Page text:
Sunday, March 16, 2008

Gender Roles in Society... and SoCo

The first thing that I want to say is that I do not want to be perceived as being judgmental of the people in this documentary and those that made it, especially judgmental in a negative sense. However, the task at hand places me in a situation in which I must pass judgment of some kind about what I feel, so although I am not for or against the lifestyles of the people documented, I do have some issues to bring up.

I’ll start with some of the notes I wrote as I watched the film, using these as my basis.

Early in the picture, I noticed the emphasis on social gender roles. One of the first notes I have written states:

“Bonfire Scene: The headshake thing that [Robert] does to [Max] – was this an over-done attempt at ‘masculine’ activity?”

I always have my doubts when watching television shows and documentaries, which probably stems from the over-production of “reality shows.” Like the majority of people, I question whether the actions that someone does on camera are true to their character, or whether the camera becomes an incentive for them to “act out,” for lack of a better term. In the scene, the whole group was gathered together, sending a very family-like impression to the audience. And with that family mood, Robert definitely seemed to take a dominant role in the scenario, and by acknowledging Max and then shaking his head, he has placed himself in the dominant position over Max, who was submissive to this action (in social context). All of the people documented were aware of the cameras. This action seemed a bit over the top to me. It seemed exaggerated, like a way for Robert to reassure the audience of his masculinity by using very easy to observe social keys. This immediately brings up the idea of The Other. Knowing that there is an always present (in this case highlighted by camera crew) “societal eye,” actions are taken to erase doubts of false gender.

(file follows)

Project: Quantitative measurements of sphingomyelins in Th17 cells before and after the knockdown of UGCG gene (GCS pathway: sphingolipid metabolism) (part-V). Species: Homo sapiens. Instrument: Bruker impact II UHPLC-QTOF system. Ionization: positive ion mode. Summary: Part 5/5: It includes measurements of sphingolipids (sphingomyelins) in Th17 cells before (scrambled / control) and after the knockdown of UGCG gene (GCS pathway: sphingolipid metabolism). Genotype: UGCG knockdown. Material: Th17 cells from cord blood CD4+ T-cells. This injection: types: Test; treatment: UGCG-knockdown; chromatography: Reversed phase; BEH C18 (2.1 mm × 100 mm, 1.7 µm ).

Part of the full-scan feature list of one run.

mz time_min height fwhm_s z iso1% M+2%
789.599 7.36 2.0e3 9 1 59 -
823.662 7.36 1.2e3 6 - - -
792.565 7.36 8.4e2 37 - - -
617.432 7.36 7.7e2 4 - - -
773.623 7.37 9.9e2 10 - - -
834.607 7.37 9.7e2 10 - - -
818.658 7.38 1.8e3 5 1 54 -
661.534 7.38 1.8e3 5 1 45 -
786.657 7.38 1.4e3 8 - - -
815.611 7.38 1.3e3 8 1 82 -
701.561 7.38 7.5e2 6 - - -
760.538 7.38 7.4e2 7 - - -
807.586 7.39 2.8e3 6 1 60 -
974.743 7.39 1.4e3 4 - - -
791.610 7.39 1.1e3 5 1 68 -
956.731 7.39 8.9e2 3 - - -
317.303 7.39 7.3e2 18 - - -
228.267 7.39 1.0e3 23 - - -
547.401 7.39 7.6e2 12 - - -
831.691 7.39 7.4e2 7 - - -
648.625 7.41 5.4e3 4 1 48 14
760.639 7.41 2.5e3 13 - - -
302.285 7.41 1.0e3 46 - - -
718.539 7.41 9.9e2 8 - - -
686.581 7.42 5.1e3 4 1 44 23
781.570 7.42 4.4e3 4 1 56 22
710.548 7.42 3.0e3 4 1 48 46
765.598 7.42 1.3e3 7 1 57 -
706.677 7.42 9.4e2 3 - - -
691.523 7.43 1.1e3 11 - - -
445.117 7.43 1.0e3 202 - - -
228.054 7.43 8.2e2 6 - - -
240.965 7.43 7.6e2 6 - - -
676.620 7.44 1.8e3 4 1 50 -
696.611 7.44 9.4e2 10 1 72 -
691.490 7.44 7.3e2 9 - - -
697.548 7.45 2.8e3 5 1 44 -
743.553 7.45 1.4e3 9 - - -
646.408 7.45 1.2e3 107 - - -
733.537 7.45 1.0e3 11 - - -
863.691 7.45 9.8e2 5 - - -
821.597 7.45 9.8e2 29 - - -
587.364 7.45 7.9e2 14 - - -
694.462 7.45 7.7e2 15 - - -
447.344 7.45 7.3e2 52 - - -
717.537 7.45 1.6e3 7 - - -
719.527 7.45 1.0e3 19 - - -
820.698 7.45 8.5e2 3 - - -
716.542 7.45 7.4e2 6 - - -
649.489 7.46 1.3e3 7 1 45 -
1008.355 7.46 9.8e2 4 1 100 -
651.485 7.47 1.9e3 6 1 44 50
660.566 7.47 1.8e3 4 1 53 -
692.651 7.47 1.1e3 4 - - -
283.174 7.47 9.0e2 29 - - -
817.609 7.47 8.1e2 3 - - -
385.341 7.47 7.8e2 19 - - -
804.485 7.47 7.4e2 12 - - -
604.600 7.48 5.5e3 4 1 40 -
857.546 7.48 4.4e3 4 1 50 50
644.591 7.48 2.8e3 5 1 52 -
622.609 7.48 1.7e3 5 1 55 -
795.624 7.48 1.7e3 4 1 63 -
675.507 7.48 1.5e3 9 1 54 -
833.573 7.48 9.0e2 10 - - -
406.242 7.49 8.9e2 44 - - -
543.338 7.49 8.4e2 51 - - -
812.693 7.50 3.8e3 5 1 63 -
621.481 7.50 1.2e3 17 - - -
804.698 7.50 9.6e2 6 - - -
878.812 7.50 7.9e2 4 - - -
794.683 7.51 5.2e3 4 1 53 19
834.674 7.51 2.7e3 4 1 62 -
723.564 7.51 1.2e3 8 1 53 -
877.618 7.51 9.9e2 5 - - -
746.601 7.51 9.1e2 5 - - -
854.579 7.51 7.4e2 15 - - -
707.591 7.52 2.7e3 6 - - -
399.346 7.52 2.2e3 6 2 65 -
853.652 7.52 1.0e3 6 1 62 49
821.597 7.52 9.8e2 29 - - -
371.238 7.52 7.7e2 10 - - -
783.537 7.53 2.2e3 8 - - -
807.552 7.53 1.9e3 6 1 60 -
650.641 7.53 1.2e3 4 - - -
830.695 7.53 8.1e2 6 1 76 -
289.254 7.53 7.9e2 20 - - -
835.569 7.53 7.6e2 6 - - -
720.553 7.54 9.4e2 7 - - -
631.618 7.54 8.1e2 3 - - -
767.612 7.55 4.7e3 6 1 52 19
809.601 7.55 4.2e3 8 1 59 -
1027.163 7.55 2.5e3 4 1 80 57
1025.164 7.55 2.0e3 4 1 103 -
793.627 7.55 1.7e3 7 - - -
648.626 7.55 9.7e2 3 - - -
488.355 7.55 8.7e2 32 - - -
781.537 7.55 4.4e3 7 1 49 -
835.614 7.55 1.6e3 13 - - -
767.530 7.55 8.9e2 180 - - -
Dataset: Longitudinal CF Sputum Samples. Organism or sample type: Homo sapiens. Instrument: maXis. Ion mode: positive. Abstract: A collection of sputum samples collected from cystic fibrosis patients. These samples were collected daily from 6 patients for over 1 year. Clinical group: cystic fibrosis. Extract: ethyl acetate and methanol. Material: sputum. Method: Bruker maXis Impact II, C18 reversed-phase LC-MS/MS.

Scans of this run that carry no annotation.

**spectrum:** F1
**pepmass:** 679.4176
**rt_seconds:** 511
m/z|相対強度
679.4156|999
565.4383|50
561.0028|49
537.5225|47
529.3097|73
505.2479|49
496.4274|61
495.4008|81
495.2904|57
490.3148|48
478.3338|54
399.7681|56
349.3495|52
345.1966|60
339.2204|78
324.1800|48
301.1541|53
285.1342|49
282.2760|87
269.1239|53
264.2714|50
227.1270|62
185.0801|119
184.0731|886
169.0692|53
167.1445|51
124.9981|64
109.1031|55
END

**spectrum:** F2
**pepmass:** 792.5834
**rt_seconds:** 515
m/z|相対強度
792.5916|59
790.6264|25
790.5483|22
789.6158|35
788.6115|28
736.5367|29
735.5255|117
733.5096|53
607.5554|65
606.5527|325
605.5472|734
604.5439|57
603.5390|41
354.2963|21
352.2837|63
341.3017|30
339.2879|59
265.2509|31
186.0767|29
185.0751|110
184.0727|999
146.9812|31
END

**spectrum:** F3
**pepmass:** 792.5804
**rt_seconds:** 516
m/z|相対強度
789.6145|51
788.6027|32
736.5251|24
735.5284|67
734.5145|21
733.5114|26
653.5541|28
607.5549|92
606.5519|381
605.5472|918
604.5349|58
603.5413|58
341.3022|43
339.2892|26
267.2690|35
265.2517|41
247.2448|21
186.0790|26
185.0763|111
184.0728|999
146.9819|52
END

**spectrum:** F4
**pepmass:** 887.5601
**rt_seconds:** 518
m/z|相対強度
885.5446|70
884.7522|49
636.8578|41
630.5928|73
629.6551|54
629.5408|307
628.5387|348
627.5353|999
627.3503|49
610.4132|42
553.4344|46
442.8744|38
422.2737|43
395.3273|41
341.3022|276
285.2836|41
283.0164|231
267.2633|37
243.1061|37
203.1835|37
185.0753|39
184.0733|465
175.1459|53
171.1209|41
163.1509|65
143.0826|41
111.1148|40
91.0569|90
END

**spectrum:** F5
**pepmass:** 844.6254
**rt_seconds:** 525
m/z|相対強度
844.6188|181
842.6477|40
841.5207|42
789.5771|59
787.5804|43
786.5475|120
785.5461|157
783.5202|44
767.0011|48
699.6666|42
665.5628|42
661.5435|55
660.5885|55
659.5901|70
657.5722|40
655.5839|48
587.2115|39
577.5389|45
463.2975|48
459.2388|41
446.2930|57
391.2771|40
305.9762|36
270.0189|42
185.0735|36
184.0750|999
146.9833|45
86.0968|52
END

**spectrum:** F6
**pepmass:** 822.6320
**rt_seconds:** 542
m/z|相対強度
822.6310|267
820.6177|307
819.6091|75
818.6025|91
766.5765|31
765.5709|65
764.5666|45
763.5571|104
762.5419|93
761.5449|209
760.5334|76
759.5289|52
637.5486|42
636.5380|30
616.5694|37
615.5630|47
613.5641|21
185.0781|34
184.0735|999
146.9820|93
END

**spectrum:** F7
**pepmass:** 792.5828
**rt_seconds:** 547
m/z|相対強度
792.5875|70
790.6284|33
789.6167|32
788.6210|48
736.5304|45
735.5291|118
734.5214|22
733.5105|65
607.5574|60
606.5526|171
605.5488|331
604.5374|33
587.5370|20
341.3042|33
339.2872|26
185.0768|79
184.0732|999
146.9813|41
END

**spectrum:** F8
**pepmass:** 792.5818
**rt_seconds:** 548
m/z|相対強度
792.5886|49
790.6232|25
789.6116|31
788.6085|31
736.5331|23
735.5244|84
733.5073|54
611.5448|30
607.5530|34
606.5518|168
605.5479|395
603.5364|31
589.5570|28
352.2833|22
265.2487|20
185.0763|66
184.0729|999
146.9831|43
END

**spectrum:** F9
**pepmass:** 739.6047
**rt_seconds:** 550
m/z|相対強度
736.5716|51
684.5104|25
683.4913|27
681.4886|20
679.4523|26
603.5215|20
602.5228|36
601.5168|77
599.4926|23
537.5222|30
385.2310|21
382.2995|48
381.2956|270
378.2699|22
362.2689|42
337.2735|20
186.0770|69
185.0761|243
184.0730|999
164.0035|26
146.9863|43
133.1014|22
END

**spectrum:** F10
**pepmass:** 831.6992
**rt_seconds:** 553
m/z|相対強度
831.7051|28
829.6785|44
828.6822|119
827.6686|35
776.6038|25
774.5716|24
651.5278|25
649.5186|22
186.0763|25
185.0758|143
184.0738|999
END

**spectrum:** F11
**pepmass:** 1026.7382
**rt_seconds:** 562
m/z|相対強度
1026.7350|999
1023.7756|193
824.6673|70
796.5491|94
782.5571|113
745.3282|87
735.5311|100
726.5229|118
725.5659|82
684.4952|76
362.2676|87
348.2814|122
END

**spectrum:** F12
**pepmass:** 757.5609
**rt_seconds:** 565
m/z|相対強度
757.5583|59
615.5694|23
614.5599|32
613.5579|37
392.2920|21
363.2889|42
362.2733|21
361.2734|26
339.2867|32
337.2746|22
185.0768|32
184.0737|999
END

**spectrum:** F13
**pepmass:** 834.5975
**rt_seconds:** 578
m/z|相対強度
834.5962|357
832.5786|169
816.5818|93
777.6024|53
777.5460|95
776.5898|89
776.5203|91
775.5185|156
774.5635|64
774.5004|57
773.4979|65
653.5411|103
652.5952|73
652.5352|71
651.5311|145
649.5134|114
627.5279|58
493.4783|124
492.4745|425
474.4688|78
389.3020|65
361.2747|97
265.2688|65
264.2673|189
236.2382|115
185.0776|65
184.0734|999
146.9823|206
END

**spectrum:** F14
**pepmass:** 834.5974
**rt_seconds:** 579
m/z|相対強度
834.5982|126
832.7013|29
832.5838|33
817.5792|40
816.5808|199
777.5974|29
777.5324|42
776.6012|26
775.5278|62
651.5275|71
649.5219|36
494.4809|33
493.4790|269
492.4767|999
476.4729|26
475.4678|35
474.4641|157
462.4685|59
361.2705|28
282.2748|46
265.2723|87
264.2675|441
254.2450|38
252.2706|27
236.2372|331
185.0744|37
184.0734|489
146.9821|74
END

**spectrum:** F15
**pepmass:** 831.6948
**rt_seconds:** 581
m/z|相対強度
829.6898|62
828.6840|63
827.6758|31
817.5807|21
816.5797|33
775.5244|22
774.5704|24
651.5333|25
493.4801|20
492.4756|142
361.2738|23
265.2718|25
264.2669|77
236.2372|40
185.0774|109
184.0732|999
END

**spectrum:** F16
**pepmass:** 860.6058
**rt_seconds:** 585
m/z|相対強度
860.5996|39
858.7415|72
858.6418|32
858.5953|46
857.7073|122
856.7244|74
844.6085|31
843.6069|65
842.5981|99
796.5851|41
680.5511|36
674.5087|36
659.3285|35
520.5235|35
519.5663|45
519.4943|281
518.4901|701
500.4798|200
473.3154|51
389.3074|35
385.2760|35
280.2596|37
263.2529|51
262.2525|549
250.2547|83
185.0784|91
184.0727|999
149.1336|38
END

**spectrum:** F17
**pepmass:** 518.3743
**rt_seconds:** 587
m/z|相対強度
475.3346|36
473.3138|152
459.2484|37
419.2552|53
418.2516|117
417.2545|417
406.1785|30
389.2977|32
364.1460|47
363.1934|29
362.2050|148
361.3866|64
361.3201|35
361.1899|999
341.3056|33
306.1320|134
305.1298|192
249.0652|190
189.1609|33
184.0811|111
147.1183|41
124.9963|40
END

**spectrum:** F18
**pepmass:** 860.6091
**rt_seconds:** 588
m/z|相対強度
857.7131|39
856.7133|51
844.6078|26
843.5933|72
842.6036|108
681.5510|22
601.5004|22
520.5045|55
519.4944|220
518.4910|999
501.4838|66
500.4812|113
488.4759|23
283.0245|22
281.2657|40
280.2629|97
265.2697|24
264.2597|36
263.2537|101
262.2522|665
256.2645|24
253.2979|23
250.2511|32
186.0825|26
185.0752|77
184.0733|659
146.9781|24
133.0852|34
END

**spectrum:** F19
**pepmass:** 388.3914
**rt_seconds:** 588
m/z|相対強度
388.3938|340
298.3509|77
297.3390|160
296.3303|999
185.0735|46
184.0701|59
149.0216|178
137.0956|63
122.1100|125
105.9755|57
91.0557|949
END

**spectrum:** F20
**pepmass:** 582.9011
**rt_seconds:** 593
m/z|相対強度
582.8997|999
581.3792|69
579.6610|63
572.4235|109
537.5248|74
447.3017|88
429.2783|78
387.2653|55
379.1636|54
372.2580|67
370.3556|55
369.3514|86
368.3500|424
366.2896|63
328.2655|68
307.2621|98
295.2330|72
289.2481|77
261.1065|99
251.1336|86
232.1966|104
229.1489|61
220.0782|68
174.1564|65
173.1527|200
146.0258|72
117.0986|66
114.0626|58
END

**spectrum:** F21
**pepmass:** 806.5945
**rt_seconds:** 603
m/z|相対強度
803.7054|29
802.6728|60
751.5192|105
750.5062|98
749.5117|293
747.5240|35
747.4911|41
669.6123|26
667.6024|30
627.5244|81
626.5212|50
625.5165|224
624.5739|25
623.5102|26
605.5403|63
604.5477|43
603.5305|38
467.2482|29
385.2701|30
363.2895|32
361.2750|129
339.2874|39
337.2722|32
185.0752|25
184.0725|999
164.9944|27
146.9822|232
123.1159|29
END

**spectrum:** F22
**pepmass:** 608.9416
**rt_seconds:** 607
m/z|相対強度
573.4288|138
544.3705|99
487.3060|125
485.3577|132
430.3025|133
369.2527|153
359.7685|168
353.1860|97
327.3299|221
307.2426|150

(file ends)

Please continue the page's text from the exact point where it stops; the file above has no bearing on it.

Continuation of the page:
Later in my notes: